* Yellow socialism
* Socialism with Chinese characteristics and other forms of market socialism
* Bernsteinism
* Kautskyism
* Titoism
* Labor Zionism

#17

Depending on the context, the term socialism may refer either to these ideologies or any of their many lineal descendants. While these cover a very broad range of views, they have in common a belief that feudal and capitalist societies are run for the benefit of a small economic elite and that society should be run for the common good.

"Socialist" ideologies tend to emphasize economic cooperation over economic competition; virtually all envision some sort of economic planning (many, but by no means all, favor central planning). All advocate placing at least some of the means of production -- and at least some of the distribution of goods and services -- into collective or cooperative ownership.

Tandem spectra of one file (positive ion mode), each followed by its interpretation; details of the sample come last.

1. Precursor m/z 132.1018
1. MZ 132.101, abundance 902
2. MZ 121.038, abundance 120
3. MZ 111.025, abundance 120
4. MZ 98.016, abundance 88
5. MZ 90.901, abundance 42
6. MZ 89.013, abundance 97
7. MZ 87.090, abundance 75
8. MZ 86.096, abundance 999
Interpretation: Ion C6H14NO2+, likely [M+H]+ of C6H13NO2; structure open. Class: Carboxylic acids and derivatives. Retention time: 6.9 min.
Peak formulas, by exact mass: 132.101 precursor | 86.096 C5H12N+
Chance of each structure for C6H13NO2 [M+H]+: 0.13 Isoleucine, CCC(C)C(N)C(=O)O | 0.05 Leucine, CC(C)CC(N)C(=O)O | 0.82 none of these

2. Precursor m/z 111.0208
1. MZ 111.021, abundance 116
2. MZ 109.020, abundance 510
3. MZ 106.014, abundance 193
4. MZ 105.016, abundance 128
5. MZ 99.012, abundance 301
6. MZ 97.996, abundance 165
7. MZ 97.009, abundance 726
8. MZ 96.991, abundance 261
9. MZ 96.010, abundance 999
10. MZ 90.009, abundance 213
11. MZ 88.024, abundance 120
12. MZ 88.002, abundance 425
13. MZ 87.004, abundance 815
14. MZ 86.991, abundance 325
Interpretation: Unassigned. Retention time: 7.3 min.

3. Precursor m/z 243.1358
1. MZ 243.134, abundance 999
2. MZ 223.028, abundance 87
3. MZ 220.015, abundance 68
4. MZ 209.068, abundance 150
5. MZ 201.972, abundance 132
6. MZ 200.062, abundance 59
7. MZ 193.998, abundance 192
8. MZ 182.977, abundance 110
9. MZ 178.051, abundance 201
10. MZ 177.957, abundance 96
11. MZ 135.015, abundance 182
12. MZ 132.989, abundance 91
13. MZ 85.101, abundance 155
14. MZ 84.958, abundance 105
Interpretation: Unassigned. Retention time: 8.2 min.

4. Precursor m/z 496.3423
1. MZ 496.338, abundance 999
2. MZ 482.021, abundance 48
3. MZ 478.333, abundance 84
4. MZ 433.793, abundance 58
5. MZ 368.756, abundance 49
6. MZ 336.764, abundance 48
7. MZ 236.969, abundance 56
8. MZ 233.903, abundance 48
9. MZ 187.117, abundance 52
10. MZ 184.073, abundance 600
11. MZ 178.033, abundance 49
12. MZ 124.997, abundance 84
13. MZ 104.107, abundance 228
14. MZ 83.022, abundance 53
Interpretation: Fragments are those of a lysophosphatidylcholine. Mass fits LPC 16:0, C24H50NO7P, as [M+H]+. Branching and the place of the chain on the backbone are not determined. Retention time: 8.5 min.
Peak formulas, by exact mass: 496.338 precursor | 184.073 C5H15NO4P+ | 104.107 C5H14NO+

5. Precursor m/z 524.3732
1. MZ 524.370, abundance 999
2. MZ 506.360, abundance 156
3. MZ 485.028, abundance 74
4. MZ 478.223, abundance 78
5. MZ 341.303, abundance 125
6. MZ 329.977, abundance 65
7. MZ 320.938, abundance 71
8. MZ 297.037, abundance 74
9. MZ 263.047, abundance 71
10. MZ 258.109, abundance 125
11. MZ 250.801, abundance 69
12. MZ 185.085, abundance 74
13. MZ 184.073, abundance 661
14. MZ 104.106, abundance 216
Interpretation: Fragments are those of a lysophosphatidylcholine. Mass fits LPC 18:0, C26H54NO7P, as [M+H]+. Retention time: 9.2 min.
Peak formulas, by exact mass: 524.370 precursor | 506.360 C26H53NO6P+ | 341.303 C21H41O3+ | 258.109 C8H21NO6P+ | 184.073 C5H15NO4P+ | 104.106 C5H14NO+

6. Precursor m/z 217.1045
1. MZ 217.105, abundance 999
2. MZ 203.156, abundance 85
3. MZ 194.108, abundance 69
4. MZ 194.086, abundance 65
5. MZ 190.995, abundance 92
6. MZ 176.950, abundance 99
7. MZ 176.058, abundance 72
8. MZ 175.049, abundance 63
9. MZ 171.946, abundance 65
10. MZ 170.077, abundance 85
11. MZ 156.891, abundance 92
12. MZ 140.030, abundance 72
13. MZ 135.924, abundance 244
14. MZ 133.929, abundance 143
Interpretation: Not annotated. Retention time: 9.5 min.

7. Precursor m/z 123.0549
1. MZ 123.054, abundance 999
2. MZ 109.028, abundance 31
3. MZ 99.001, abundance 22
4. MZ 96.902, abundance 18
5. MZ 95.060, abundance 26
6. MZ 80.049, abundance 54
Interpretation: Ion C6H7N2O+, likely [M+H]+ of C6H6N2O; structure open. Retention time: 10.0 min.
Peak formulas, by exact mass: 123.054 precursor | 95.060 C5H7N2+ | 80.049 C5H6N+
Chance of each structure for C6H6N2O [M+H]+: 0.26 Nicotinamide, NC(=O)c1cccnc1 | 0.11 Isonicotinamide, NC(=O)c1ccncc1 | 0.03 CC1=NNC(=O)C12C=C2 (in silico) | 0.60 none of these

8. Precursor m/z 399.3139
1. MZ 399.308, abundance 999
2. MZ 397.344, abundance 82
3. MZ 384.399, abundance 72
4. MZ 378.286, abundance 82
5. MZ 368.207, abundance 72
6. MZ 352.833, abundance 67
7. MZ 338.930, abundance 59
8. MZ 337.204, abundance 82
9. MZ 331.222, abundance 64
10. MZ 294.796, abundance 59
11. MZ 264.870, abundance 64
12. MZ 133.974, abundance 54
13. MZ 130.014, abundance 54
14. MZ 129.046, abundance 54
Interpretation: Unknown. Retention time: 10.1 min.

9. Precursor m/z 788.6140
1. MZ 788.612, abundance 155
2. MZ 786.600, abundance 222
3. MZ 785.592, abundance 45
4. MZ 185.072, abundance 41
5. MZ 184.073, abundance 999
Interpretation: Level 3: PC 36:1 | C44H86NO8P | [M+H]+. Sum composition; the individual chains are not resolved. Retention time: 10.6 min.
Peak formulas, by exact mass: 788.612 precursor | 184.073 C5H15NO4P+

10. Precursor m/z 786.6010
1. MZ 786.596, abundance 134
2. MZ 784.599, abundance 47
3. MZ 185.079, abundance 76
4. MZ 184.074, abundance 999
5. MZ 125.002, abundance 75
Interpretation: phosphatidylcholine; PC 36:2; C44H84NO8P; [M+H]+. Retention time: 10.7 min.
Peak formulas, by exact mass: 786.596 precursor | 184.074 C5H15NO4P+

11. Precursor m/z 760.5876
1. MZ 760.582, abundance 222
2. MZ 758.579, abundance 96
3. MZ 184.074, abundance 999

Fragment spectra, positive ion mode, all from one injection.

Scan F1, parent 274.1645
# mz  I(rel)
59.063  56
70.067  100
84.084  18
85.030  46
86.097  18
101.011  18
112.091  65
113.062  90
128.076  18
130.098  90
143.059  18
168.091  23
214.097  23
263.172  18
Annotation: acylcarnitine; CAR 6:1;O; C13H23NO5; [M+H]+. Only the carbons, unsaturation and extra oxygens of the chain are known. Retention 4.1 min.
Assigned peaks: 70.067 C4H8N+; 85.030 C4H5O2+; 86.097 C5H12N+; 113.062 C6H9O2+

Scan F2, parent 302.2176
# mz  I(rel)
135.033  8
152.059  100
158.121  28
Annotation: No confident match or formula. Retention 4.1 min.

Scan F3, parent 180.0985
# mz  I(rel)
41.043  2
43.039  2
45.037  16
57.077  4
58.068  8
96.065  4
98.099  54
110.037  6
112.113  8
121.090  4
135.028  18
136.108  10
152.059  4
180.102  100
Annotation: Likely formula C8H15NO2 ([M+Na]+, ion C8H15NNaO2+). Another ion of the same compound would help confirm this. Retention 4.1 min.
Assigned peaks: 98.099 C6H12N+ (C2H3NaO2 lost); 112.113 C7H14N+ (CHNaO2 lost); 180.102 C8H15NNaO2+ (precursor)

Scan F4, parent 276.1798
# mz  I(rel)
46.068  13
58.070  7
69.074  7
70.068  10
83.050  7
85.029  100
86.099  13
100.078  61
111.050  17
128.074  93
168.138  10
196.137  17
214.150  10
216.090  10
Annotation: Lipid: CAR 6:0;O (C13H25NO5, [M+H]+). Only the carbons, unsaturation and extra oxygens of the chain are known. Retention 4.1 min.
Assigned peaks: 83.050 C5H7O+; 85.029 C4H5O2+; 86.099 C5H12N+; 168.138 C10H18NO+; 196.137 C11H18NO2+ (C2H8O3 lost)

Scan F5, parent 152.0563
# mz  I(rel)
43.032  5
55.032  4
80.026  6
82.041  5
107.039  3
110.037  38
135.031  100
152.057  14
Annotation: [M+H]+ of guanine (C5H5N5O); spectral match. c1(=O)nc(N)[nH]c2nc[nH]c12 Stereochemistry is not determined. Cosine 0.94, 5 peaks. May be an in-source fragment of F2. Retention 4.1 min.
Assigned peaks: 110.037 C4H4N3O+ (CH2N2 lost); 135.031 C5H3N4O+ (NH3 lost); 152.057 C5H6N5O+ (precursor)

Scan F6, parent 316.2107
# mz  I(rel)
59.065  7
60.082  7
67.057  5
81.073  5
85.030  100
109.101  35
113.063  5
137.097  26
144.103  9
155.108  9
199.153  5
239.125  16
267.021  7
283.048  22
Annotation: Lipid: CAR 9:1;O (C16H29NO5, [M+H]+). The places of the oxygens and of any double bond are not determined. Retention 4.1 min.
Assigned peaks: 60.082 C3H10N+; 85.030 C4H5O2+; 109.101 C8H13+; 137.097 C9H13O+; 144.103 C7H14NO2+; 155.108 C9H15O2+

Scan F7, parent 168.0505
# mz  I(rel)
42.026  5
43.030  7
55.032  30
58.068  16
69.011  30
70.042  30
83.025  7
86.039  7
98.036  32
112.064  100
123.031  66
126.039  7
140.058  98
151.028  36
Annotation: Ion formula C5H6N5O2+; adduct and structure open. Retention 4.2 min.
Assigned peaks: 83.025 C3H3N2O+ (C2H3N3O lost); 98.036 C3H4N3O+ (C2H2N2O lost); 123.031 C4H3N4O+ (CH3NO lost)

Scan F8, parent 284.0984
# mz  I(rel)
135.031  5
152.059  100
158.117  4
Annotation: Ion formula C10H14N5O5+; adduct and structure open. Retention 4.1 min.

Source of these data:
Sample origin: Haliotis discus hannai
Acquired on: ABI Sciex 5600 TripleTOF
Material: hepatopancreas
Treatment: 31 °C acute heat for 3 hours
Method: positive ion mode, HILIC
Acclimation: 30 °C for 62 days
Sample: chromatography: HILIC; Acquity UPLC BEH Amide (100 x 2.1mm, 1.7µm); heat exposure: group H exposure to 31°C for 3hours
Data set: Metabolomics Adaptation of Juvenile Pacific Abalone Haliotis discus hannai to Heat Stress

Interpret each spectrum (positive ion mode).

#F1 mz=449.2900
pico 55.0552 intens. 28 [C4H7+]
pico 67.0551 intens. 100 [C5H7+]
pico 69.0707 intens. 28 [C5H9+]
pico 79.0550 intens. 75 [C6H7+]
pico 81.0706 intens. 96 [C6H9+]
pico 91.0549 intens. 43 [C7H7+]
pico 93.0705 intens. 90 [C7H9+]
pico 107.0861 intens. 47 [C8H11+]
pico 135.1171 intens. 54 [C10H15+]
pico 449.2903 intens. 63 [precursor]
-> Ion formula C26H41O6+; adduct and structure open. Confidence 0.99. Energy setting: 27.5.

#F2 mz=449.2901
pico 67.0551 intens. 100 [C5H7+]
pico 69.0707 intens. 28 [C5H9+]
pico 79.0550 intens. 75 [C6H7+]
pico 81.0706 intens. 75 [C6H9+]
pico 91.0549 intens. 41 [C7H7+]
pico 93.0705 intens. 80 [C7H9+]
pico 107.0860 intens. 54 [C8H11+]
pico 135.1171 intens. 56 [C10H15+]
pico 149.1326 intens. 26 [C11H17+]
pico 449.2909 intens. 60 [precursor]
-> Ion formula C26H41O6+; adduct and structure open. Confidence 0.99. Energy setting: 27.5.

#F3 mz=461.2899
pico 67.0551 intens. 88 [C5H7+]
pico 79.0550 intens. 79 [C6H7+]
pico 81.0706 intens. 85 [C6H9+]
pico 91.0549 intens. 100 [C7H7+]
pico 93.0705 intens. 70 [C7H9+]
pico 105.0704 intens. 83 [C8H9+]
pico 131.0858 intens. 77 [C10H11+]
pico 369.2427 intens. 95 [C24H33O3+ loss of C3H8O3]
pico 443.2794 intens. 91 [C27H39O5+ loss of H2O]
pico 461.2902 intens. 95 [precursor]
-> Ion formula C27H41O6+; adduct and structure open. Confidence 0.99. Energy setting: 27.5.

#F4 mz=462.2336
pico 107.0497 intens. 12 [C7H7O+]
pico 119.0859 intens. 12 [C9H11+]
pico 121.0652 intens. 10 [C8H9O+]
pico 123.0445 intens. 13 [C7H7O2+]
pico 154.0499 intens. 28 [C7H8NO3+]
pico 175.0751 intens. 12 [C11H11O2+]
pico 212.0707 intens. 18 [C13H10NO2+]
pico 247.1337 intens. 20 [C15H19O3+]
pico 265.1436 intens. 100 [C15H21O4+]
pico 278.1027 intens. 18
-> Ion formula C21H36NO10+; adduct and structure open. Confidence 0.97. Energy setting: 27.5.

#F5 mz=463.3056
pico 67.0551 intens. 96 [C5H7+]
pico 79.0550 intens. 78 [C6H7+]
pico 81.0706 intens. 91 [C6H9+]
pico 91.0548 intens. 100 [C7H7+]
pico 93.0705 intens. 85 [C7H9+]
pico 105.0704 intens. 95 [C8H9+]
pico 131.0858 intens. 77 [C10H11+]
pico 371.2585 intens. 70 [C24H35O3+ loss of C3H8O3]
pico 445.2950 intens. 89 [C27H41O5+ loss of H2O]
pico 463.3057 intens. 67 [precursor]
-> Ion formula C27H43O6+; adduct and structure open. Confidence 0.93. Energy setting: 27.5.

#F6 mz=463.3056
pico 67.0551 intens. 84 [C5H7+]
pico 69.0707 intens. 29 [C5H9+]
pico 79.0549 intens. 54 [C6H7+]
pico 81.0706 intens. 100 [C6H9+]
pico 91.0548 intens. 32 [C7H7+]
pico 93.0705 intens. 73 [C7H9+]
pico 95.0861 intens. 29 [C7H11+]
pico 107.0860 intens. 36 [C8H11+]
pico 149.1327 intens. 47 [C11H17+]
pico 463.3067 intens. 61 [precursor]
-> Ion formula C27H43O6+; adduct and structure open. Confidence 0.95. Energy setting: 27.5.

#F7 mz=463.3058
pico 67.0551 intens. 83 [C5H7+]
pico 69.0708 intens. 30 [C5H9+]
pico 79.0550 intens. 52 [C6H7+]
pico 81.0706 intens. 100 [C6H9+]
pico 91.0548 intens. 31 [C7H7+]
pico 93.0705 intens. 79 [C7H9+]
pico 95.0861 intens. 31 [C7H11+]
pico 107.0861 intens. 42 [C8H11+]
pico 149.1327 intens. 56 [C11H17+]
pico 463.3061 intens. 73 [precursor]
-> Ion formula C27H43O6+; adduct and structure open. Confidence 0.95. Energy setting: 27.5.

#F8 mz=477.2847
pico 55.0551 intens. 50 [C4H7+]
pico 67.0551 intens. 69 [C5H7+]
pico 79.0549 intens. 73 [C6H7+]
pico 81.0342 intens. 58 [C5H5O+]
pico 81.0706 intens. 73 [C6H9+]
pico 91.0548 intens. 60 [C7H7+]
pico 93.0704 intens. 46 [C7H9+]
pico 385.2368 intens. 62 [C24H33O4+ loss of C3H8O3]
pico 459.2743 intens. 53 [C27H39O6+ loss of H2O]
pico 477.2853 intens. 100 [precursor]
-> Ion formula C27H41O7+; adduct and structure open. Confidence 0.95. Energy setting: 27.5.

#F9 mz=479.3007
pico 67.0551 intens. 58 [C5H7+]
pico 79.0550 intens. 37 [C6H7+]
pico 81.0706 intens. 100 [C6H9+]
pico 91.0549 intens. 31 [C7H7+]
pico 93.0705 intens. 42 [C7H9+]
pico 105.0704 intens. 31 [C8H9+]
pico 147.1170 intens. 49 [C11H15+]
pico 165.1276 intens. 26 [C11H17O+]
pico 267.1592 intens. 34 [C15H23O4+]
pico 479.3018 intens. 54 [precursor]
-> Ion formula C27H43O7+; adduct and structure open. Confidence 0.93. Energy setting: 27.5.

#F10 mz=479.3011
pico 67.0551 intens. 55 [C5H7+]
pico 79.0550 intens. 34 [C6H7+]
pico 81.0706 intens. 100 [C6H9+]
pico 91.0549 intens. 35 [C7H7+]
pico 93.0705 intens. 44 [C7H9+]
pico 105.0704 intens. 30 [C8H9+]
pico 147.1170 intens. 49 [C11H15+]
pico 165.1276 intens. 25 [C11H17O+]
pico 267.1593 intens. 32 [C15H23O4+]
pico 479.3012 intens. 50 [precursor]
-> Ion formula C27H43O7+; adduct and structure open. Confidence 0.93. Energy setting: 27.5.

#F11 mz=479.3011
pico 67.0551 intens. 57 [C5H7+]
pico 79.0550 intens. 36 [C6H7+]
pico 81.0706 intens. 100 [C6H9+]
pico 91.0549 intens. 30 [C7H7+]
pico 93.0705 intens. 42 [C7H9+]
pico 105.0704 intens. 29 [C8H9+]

Now, after reading this, who still thinks Bush is a Socialist?


#18

I think we're looking for a common thread within the concept of Socialism. For example, you've seen many types of tables, but what is 'table'?

To me, Socialism means that society comes first. Capitalism means that capital comes first. Communism means that the commune comes first. In other words, what do individuals live for? Do they live for the state? Do they live for themselves? For the community?

So, the common thread appears to me to be that Socialism requires that individuals live for the good of the society. They allegedly benefit because everyone else lives for each other, in a big brotherhood utopia.